This book contributes to the development of contemporary historical fiction studies by analysing neo-Georgian fiction, which, unlike neo-Victorian fiction, has so far received little critical attention. The essays included in this collection study the ways in which the selected twentieth- and twenty-first-century novels recreate the Georgian period in order to view its ideologies through the lens of such modern critical theories as performativity, post-colonialism, feminism or visual theories. They also demonstrate the rich repertoire of subgenres of neo-Georgian fiction, ranging from biographical fiction, epistolary novels to magical realism. The included studies of the diverse novelistic conventions used to re-contextualise the Georgian reality reflect the way we see its relevance and relation to the present and trace the indebtedness of the new forms of the contemporary novel to the traditional novelistic genres.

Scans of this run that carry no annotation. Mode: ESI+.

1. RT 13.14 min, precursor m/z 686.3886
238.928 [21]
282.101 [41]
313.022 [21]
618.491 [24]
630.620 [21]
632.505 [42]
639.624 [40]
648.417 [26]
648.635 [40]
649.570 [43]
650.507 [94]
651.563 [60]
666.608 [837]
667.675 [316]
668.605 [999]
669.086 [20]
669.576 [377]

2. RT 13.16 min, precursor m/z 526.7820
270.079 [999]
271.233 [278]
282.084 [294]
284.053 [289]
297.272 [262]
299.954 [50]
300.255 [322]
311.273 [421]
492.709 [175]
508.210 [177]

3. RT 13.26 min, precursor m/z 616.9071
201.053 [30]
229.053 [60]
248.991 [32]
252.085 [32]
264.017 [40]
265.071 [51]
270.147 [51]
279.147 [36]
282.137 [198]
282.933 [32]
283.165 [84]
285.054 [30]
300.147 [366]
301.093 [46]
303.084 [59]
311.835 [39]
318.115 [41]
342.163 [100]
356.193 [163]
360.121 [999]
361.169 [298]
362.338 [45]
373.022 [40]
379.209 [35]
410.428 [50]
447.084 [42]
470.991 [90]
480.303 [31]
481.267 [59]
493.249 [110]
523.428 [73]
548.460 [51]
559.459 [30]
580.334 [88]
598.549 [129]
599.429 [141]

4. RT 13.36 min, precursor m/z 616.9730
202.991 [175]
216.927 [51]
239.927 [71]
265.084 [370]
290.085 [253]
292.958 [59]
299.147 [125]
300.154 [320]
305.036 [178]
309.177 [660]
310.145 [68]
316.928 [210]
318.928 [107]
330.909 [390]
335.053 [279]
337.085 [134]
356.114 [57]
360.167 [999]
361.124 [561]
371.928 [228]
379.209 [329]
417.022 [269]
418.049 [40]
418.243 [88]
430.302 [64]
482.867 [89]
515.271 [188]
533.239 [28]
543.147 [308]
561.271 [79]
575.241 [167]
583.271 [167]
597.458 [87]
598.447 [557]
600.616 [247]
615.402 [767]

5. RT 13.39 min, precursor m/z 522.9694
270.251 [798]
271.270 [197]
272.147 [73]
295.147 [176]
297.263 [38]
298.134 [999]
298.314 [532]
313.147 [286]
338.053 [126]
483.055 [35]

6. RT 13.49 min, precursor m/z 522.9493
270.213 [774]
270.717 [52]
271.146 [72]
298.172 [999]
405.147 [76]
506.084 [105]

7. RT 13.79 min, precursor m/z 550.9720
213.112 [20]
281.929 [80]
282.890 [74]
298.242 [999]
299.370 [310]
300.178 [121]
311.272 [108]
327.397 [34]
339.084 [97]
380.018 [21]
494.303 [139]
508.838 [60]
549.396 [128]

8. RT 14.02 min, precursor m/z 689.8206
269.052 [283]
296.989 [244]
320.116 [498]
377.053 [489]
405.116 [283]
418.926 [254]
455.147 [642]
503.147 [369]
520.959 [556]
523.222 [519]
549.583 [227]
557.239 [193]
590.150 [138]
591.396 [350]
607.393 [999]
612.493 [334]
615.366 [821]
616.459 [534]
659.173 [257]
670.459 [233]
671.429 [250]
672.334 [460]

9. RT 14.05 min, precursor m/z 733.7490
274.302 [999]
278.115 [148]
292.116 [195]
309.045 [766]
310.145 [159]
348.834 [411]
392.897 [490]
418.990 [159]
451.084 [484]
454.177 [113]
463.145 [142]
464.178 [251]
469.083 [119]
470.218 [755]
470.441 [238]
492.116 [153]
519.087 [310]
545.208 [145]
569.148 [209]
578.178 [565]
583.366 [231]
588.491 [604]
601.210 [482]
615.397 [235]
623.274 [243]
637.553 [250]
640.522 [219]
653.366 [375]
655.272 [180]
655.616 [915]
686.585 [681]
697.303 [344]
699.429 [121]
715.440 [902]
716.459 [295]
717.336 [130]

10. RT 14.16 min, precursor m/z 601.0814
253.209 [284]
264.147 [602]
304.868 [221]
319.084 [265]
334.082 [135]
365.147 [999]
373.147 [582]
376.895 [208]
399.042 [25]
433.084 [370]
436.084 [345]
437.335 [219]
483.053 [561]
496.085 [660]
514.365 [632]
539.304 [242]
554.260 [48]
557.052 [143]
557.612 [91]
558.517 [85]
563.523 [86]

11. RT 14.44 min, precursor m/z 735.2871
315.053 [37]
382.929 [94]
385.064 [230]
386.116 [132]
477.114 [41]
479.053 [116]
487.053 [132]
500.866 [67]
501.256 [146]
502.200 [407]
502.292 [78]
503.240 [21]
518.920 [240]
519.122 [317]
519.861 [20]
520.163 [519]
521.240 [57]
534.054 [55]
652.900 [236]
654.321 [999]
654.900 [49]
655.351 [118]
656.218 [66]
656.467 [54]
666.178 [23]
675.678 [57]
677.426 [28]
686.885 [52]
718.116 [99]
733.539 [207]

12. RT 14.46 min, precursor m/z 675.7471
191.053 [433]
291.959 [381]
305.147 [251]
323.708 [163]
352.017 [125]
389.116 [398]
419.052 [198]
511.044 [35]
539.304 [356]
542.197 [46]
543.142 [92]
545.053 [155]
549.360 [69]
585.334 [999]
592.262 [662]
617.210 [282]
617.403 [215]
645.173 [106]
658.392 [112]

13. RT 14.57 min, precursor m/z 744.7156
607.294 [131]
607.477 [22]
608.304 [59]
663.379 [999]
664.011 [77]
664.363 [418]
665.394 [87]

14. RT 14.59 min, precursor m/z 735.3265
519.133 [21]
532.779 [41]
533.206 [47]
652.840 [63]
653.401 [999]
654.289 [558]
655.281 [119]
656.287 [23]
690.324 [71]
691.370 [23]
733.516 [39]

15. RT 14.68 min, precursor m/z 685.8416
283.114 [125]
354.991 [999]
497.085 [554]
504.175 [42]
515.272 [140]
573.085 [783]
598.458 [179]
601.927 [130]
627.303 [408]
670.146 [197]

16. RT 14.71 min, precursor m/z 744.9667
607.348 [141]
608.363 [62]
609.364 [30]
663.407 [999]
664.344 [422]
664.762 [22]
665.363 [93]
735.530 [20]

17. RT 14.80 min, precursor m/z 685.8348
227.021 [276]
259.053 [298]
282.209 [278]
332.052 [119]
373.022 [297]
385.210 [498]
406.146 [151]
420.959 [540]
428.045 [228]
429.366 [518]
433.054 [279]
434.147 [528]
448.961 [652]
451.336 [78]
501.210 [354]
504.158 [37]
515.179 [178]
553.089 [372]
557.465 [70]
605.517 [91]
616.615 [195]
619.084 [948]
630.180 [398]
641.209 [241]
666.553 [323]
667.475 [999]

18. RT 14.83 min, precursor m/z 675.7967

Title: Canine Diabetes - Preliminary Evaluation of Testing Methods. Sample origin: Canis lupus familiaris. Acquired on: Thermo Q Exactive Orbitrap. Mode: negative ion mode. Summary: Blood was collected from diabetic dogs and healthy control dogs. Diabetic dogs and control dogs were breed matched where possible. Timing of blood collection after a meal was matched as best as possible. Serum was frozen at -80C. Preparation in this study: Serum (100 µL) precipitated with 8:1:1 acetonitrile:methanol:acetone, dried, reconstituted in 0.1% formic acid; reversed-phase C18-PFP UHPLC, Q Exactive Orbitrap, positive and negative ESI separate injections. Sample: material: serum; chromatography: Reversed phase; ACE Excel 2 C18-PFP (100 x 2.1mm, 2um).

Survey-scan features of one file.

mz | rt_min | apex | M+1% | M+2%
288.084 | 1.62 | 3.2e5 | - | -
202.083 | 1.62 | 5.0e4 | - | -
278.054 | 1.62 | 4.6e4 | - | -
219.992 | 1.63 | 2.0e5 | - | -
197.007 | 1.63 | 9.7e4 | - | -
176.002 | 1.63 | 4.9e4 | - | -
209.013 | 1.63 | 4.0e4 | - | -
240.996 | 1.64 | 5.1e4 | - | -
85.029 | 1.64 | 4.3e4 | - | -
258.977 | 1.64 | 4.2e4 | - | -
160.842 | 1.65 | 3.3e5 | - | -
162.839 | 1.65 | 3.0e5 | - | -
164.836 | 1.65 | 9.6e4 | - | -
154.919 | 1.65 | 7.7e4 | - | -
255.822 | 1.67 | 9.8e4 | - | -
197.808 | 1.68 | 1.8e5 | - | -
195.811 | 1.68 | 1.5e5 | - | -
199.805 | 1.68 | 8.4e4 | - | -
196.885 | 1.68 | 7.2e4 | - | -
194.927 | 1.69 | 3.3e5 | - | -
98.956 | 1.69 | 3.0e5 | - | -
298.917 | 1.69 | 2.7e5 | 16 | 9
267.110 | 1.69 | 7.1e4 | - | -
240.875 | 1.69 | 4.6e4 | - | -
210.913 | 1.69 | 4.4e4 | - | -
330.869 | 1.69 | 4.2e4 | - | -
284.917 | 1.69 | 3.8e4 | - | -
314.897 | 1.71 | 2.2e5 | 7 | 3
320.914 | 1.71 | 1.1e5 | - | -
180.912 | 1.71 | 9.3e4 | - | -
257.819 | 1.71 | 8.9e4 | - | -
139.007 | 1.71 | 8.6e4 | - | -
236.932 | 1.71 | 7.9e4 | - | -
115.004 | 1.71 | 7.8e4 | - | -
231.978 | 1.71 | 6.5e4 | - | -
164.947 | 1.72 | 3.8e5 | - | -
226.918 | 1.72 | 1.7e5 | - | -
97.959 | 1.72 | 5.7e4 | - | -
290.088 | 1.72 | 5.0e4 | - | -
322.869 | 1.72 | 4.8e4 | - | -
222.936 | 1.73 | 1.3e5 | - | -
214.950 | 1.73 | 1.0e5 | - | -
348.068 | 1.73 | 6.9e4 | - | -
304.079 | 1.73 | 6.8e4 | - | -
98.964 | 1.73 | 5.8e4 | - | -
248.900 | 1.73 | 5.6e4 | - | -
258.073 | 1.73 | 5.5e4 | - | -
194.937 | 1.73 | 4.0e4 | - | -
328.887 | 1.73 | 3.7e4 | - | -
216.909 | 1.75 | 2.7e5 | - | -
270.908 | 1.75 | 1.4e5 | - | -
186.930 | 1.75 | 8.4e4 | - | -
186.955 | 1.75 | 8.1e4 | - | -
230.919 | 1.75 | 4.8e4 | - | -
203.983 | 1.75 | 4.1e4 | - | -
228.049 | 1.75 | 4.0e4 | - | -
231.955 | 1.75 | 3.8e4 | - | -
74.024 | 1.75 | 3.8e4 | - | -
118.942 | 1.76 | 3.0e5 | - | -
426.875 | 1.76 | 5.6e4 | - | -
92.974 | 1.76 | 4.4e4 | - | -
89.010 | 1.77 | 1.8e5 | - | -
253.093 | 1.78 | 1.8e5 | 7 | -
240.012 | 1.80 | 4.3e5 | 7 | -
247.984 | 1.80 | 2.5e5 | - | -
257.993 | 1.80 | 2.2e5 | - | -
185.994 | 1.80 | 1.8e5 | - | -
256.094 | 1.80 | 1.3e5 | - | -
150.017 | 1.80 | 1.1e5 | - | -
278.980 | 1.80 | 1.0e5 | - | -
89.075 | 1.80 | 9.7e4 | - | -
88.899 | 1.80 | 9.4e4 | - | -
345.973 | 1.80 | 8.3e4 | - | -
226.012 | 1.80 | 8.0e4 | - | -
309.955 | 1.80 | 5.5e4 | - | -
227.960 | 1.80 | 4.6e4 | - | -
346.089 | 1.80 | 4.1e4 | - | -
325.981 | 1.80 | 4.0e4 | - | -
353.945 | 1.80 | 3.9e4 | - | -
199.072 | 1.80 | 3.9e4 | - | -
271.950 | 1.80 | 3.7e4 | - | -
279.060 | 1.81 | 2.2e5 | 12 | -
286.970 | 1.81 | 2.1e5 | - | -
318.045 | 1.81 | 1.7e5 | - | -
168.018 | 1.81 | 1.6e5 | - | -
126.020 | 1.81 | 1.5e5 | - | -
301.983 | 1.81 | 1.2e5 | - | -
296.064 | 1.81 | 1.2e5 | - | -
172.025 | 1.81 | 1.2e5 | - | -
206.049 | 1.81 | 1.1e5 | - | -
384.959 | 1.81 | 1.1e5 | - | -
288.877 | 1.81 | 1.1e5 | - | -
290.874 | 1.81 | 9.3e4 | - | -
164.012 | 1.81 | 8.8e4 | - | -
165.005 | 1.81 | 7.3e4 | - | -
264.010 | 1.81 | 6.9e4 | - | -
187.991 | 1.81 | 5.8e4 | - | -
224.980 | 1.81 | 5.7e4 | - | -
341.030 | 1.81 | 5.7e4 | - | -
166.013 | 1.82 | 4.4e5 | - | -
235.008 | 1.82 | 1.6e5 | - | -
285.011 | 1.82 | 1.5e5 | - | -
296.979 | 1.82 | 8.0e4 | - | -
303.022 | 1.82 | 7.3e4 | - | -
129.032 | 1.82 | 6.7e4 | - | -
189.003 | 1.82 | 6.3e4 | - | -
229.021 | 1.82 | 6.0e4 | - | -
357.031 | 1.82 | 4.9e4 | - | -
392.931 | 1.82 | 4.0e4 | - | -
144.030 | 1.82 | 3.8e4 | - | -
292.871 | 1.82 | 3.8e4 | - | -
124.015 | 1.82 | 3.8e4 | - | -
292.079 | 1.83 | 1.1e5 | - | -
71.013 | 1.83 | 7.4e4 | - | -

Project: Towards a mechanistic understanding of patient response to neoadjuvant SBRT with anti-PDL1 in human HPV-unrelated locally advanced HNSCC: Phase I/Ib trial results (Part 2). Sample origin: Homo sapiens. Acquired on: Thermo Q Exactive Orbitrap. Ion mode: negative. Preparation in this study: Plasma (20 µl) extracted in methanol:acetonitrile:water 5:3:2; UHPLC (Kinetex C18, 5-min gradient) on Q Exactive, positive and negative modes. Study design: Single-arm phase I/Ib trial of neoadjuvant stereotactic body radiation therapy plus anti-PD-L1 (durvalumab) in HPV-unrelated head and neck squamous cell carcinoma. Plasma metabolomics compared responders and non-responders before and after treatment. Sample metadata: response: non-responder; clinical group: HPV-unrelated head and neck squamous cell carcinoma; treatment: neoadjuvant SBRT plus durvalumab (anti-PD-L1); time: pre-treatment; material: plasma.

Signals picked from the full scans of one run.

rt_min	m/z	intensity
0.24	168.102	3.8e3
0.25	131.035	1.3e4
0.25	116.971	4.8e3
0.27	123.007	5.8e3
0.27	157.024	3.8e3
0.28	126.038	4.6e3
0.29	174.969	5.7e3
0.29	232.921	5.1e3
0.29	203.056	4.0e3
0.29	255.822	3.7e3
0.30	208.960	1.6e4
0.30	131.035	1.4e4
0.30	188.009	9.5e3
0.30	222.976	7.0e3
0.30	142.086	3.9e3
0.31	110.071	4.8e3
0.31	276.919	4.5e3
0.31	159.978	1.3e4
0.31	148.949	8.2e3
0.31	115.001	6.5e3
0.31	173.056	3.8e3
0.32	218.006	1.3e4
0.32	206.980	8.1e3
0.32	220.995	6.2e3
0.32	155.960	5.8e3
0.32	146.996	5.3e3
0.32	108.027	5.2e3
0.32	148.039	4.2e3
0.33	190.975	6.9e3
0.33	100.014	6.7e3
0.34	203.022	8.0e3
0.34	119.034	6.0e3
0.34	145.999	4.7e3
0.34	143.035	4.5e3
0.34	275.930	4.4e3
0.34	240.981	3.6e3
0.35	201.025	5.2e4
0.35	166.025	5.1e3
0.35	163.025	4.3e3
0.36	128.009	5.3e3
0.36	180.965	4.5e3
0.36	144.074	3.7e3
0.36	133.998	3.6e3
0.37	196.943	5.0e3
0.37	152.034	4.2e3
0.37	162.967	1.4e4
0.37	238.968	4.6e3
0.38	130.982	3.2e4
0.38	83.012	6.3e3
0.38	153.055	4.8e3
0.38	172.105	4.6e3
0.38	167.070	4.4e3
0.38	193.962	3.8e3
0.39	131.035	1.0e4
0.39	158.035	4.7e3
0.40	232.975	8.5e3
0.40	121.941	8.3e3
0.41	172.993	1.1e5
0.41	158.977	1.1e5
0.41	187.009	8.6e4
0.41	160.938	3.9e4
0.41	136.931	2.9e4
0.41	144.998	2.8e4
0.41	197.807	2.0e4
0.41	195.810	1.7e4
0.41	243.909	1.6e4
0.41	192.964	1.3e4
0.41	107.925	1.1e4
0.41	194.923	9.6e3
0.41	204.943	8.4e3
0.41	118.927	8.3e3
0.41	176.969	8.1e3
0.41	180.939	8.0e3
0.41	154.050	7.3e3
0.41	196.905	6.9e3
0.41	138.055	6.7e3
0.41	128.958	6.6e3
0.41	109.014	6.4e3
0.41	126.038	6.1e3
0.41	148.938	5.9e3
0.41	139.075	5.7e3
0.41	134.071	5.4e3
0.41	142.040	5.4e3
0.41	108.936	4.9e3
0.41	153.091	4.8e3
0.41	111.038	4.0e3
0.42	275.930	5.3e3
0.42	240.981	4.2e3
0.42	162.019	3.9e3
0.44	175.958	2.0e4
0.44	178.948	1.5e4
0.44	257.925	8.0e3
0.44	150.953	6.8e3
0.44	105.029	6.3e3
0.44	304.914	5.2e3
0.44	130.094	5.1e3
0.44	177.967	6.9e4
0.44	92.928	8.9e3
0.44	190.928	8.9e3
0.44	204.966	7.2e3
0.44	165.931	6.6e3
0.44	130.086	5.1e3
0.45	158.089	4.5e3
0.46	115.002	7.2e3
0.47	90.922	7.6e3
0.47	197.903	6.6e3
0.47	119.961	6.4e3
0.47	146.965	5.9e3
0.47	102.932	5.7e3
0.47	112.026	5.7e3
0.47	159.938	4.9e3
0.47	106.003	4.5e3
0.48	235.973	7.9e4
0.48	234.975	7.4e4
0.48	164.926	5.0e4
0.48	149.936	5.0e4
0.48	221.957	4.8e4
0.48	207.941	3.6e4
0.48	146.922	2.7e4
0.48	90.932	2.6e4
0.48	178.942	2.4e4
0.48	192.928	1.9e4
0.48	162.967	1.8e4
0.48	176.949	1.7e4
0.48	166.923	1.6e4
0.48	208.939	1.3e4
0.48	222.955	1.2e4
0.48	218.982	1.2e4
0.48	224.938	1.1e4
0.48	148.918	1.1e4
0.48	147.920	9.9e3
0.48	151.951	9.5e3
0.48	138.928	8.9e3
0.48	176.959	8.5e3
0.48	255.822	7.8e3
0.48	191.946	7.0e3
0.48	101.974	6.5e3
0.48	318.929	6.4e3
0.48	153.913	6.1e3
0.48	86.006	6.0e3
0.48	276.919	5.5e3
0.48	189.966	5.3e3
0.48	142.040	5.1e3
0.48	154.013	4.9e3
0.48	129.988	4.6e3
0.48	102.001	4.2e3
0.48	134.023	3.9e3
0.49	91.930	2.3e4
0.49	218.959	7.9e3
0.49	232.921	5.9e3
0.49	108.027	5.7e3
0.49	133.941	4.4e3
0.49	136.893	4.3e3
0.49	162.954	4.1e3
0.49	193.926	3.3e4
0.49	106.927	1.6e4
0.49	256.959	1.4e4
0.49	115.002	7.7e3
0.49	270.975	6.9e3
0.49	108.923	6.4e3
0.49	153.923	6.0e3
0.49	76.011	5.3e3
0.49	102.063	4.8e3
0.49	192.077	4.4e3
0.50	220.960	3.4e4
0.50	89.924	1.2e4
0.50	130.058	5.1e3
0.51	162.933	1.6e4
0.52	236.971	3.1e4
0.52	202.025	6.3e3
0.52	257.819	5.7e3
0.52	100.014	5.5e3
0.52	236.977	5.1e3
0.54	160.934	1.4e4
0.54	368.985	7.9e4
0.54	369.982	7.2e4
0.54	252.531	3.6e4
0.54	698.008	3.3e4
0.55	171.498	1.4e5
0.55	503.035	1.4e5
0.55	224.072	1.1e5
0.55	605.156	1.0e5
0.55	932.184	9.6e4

Introduction: Defining the Neo-Georgian
Jakub Lipski and Joanna Maciulewicz
- Peter Ackroyd’s Neo-Georgian Fiction: Reconstructing "the Age of Disguise"
- Defoe’s Foes: The Author as Character
- Beyond Terracentric History: The Eighteenth-Century Slave Trade in Barry Unsworth’s Sacred Hunger
- "Whose pictur’d Morals charm the Mind / And through the Eye correct the Heart": Re-writing the Pictorial Narrative of A Harlot’s Progress
- The Blind Man and the Rainbow: Vicarious Experience and Libertinism in The Skull and the Nightingale
- Renarrating Women’s Stories in Imogen Hermes Gowar’s The Mermaid and Mrs Hancock